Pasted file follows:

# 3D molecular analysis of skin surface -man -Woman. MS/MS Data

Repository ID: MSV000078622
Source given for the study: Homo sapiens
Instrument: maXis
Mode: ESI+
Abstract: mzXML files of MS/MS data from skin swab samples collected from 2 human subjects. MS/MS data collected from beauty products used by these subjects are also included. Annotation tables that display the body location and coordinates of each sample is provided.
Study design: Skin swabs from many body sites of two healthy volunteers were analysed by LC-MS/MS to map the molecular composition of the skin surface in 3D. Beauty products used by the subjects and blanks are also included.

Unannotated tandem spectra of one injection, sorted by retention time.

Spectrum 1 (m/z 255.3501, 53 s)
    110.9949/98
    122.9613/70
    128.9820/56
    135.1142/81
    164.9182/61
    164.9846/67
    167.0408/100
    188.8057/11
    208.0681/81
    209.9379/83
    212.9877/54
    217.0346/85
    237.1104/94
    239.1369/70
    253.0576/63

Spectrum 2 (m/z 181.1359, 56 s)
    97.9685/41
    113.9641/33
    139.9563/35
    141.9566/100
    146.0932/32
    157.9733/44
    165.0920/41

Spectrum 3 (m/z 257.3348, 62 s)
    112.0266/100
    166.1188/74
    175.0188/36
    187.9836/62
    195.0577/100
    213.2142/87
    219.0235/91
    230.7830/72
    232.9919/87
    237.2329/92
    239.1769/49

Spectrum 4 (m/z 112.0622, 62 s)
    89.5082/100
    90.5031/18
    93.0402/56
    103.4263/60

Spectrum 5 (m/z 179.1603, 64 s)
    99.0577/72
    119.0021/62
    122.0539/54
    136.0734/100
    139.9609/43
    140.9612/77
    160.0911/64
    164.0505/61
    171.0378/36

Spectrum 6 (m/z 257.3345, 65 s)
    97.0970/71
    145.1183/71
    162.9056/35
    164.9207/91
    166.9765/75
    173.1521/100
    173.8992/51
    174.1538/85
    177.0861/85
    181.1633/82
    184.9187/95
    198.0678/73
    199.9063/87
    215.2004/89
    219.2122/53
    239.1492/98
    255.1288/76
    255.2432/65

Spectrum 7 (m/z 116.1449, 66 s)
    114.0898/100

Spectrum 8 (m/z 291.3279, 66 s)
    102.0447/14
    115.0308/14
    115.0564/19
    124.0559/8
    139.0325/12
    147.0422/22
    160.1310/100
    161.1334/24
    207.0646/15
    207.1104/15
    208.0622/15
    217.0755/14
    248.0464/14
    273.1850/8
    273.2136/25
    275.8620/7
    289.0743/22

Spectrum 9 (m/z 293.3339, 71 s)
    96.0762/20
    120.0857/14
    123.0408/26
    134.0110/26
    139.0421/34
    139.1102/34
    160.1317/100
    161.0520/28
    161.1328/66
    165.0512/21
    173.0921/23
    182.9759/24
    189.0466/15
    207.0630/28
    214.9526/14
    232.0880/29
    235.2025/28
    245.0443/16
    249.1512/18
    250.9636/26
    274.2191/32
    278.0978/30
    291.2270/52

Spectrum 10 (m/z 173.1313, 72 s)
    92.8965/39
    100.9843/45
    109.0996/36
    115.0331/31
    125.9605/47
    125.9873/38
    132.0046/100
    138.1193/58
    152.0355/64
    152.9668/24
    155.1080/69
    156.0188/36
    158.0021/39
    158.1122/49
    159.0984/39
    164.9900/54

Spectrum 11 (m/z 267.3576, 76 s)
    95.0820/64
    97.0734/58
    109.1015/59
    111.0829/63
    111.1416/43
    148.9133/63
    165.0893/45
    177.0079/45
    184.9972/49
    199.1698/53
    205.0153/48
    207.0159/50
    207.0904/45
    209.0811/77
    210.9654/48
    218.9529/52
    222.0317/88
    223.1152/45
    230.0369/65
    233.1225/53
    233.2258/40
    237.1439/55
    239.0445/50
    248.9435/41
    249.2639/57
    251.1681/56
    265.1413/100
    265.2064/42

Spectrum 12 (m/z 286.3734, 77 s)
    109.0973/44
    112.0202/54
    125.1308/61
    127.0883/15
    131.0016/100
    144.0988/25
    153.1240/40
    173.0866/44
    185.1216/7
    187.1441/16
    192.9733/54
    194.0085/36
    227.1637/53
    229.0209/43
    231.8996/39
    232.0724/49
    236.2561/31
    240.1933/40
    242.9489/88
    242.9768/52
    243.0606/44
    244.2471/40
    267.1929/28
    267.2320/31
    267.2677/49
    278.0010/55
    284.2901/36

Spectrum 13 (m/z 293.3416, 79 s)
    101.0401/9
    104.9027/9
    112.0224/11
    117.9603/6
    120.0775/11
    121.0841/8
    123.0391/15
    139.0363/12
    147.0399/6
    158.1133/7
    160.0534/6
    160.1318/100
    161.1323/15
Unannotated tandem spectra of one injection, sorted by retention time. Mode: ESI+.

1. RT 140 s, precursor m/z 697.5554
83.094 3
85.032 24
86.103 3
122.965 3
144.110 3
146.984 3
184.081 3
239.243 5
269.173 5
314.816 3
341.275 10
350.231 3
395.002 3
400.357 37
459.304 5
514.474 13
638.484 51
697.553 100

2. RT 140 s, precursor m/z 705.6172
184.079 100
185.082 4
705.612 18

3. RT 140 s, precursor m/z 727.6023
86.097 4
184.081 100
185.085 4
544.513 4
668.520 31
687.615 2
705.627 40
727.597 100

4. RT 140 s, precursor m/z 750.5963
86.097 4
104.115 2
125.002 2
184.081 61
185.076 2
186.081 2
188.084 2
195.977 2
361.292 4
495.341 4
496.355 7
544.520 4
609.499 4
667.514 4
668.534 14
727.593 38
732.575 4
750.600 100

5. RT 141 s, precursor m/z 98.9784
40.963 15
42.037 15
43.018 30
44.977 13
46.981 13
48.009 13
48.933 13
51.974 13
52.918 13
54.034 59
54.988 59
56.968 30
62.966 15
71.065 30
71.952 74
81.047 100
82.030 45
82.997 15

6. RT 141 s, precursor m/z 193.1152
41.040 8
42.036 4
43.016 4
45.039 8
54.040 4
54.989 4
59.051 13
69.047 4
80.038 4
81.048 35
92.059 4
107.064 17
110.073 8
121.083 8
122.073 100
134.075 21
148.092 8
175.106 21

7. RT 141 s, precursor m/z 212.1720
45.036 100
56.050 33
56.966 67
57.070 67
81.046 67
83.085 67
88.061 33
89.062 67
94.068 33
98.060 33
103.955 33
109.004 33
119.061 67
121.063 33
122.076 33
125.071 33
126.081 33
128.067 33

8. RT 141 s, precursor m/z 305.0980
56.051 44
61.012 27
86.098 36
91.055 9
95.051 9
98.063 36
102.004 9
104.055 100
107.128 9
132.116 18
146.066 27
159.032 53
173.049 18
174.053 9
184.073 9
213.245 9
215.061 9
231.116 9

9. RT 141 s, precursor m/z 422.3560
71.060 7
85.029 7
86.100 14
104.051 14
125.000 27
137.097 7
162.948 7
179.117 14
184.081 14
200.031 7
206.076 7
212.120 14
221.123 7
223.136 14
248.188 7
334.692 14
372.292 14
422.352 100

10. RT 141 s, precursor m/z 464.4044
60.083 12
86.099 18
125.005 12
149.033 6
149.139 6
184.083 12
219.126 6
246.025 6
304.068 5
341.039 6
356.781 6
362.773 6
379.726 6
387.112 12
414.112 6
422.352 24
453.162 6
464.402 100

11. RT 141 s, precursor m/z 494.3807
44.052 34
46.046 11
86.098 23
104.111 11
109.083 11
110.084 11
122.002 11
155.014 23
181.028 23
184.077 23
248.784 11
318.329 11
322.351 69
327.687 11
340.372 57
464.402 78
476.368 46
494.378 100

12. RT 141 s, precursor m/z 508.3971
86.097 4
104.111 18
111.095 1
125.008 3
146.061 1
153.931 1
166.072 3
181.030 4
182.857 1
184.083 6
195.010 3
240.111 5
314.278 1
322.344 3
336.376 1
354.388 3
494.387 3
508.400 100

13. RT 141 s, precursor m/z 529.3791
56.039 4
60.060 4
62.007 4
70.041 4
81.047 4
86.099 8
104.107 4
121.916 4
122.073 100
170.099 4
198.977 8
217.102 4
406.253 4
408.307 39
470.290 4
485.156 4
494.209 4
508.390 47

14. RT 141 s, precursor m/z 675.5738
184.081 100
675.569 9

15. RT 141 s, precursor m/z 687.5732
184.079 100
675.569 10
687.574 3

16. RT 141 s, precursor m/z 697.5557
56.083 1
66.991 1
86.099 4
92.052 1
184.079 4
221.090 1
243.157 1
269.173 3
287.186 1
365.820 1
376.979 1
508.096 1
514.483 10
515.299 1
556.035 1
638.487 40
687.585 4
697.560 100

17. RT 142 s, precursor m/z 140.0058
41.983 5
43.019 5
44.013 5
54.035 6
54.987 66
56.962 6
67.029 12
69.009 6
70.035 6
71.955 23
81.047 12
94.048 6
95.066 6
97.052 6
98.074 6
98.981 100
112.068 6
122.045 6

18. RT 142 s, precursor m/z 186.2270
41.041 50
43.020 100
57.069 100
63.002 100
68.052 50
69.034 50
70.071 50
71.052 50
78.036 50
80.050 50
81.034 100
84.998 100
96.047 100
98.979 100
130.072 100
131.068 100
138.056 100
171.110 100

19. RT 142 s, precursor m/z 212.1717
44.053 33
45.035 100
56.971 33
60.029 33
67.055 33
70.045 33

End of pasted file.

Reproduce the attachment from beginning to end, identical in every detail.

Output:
# 3D molecular analysis of skin surface -man -Woman. MS/MS Data

Repository ID: MSV000078622
Source given for the study: Homo sapiens
Instrument: maXis
Mode: ESI+
Abstract: mzXML files of MS/MS data from skin swab samples collected from 2 human subjects. MS/MS data collected from beauty products used by these subjects are also included. Annotation tables that display the body location and coordinates of each sample is provided.
Study design: Skin swabs from many body sites of two healthy volunteers were analysed by LC-MS/MS to map the molecular composition of the skin surface in 3D. Beauty products used by the subjects and blanks are also included.

Unannotated tandem spectra of one injection, sorted by retention time.

Spectrum 1 (m/z 255.3501, 53 s)
    110.9949/98
    122.9613/70
    128.9820/56
    135.1142/81
    164.9182/61
    164.9846/67
    167.0408/100
    188.8057/11
    208.0681/81
    209.9379/83
    212.9877/54
    217.0346/85
    237.1104/94
    239.1369/70
    253.0576/63

Spectrum 2 (m/z 181.1359, 56 s)
    97.9685/41
    113.9641/33
    139.9563/35
    141.9566/100
    146.0932/32
    157.9733/44
    165.0920/41

Spectrum 3 (m/z 257.3348, 62 s)
    112.0266/100
    166.1188/74
    175.0188/36
    187.9836/62
    195.0577/100
    213.2142/87
    219.0235/91
    230.7830/72
    232.9919/87
    237.2329/92
    239.1769/49

Spectrum 4 (m/z 112.0622, 62 s)
    89.5082/100
    90.5031/18
    93.0402/56
    103.4263/60

Spectrum 5 (m/z 179.1603, 64 s)
    99.0577/72
    119.0021/62
    122.0539/54
    136.0734/100
    139.9609/43
    140.9612/77
    160.0911/64
    164.0505/61
    171.0378/36

Spectrum 6 (m/z 257.3345, 65 s)
    97.0970/71
    145.1183/71
    162.9056/35
    164.9207/91
    166.9765/75
    173.1521/100
    173.8992/51
    174.1538/85
    177.0861/85
    181.1633/82
    184.9187/95
    198.0678/73
    199.9063/87
    215.2004/89
    219.2122/53
    239.1492/98
    255.1288/76
    255.2432/65

Spectrum 7 (m/z 116.1449, 66 s)
    114.0898/100

Spectrum 8 (m/z 291.3279, 66 s)
    102.0447/14
    115.0308/14
    115.0564/19
    124.0559/8
    139.0325/12
    147.0422/22
    160.1310/100
    161.1334/24
    207.0646/15
    207.1104/15
    208.0622/15
    217.0755/14
    248.0464/14
    273.1850/8
    273.2136/25
    275.8620/7
    289.0743/22

Spectrum 9 (m/z 293.3339, 71 s)
    96.0762/20
    120.0857/14
    123.0408/26
    134.0110/26
    139.0421/34
    139.1102/34
    160.1317/100
    161.0520/28
    161.1328/66
    165.0512/21
    173.0921/23
    182.9759/24
    189.0466/15
    207.0630/28
    214.9526/14
    232.0880/29
    235.2025/28
    245.0443/16
    249.1512/18
    250.9636/26
    274.2191/32
    278.0978/30
    291.2270/52

Spectrum 10 (m/z 173.1313, 72 s)
    92.8965/39
    100.9843/45
    109.0996/36
    115.0331/31
    125.9605/47
    125.9873/38
    132.0046/100
    138.1193/58
    152.0355/64
    152.9668/24
    155.1080/69
    156.0188/36
    158.0021/39
    158.1122/49
    159.0984/39
    164.9900/54

Spectrum 11 (m/z 267.3576, 76 s)
    95.0820/64
    97.0734/58
    109.1015/59
    111.0829/63
    111.1416/43
    148.9133/63
    165.0893/45
    177.0079/45
    184.9972/49
    199.1698/53
    205.0153/48
    207.0159/50
    207.0904/45
    209.0811/77
    210.9654/48
    218.9529/52
    222.0317/88
    223.1152/45
    230.0369/65
    233.1225/53
    233.2258/40
    237.1439/55
    239.0445/50
    248.9435/41
    249.2639/57
    251.1681/56
    265.1413/100
    265.2064/42

Spectrum 12 (m/z 286.3734, 77 s)
    109.0973/44
    112.0202/54
    125.1308/61
    127.0883/15
    131.0016/100
    144.0988/25
    153.1240/40
    173.0866/44
    185.1216/7
    187.1441/16
    192.9733/54
    194.0085/36
    227.1637/53
    229.0209/43
    231.8996/39
    232.0724/49
    236.2561/31
    240.1933/40
    242.9489/88
    242.9768/52
    243.0606/44
    244.2471/40
    267.1929/28
    267.2320/31
    267.2677/49
    278.0010/55
    284.2901/36

Spectrum 13 (m/z 293.3416, 79 s)
    101.0401/9
    104.9027/9
    112.0224/11
    117.9603/6
    120.0775/11
    121.0841/8
    123.0391/15
    139.0363/12
    147.0399/6
    158.1133/7
    160.0534/6
    160.1318/100
    161.1323/15
Unannotated tandem spectra of one injection, sorted by retention time. Mode: ESI+.

1. RT 140 s, precursor m/z 697.5554
83.094 3
85.032 24
86.103 3
122.965 3
144.110 3
146.984 3
184.081 3
239.243 5
269.173 5
314.816 3
341.275 10
350.231 3
395.002 3
400.357 37
459.304 5
514.474 13
638.484 51
697.553 100

2. RT 140 s, precursor m/z 705.6172
184.079 100
185.082 4
705.612 18

3. RT 140 s, precursor m/z 727.6023
86.097 4
184.081 100
185.085 4
544.513 4
668.520 31
687.615 2
705.627 40
727.597 100

4. RT 140 s, precursor m/z 750.5963
86.097 4
104.115 2
125.002 2
184.081 61
185.076 2
186.081 2
188.084 2
195.977 2
361.292 4
495.341 4
496.355 7
544.520 4
609.499 4
667.514 4
668.534 14
727.593 38
732.575 4
750.600 100

5. RT 141 s, precursor m/z 98.9784
40.963 15
42.037 15
43.018 30
44.977 13
46.981 13
48.009 13
48.933 13
51.974 13
52.918 13
54.034 59
54.988 59
56.968 30
62.966 15
71.065 30
71.952 74
81.047 100
82.030 45
82.997 15

6. RT 141 s, precursor m/z 193.1152
41.040 8
42.036 4
43.016 4
45.039 8
54.040 4
54.989 4
59.051 13
69.047 4
80.038 4
81.048 35
92.059 4
107.064 17
110.073 8
121.083 8
122.073 100
134.075 21
148.092 8
175.106 21

7. RT 141 s, precursor m/z 212.1720
45.036 100
56.050 33
56.966 67
57.070 67
81.046 67
83.085 67
88.061 33
89.062 67
94.068 33
98.060 33
103.955 33
109.004 33
119.061 67
121.063 33
122.076 33
125.071 33
126.081 33
128.067 33

8. RT 141 s, precursor m/z 305.0980
56.051 44
61.012 27
86.098 36
91.055 9
95.051 9
98.063 36
102.004 9
104.055 100
107.128 9
132.116 18
146.066 27
159.032 53
173.049 18
174.053 9
184.073 9
213.245 9
215.061 9
231.116 9

9. RT 141 s, precursor m/z 422.3560
71.060 7
85.029 7
86.100 14
104.051 14
125.000 27
137.097 7
162.948 7
179.117 14
184.081 14
200.031 7
206.076 7
212.120 14
221.123 7
223.136 14
248.188 7
334.692 14
372.292 14
422.352 100

10. RT 141 s, precursor m/z 464.4044
60.083 12
86.099 18
125.005 12
149.033 6
149.139 6
184.083 12
219.126 6
246.025 6
304.068 5
341.039 6
356.781 6
362.773 6
379.726 6
387.112 12
414.112 6
422.352 24
453.162 6
464.402 100

11. RT 141 s, precursor m/z 494.3807
44.052 34
46.046 11
86.098 23
104.111 11
109.083 11
110.084 11
122.002 11
155.014 23
181.028 23
184.077 23
248.784 11
318.329 11
322.351 69
327.687 11
340.372 57
464.402 78
476.368 46
494.378 100

12. RT 141 s, precursor m/z 508.3971
86.097 4
104.111 18
111.095 1
125.008 3
146.061 1
153.931 1
166.072 3
181.030 4
182.857 1
184.083 6
195.010 3
240.111 5
314.278 1
322.344 3
336.376 1
354.388 3
494.387 3
508.400 100

13. RT 141 s, precursor m/z 529.3791
56.039 4
60.060 4
62.007 4
70.041 4
81.047 4
86.099 8
104.107 4
121.916 4
122.073 100
170.099 4
198.977 8
217.102 4
406.253 4
408.307 39
470.290 4
485.156 4
494.209 4
508.390 47

14. RT 141 s, precursor m/z 675.5738
184.081 100
675.569 9

15. RT 141 s, precursor m/z 687.5732
184.079 100
675.569 10
687.574 3

16. RT 141 s, precursor m/z 697.5557
56.083 1
66.991 1
86.099 4
92.052 1
184.079 4
221.090 1
243.157 1
269.173 3
287.186 1
365.820 1
376.979 1
508.096 1
514.483 10
515.299 1
556.035 1
638.487 40
687.585 4
697.560 100

17. RT 142 s, precursor m/z 140.0058
41.983 5
43.019 5
44.013 5
54.035 6
54.987 66
56.962 6
67.029 12
69.009 6
70.035 6
71.955 23
81.047 12
94.048 6
95.066 6
97.052 6
98.074 6
98.981 100
112.068 6
122.045 6

18. RT 142 s, precursor m/z 186.2270
41.041 50
43.020 100
57.069 100
63.002 100
68.052 50
69.034 50
70.071 50
71.052 50
78.036 50
80.050 50
81.034 100
84.998 100
96.047 100
98.979 100
130.072 100
131.068 100
138.056 100
171.110 100

19. RT 142 s, precursor m/z 212.1717
44.053 33
45.035 100
56.971 33
60.029 33
67.055 33
70.045 33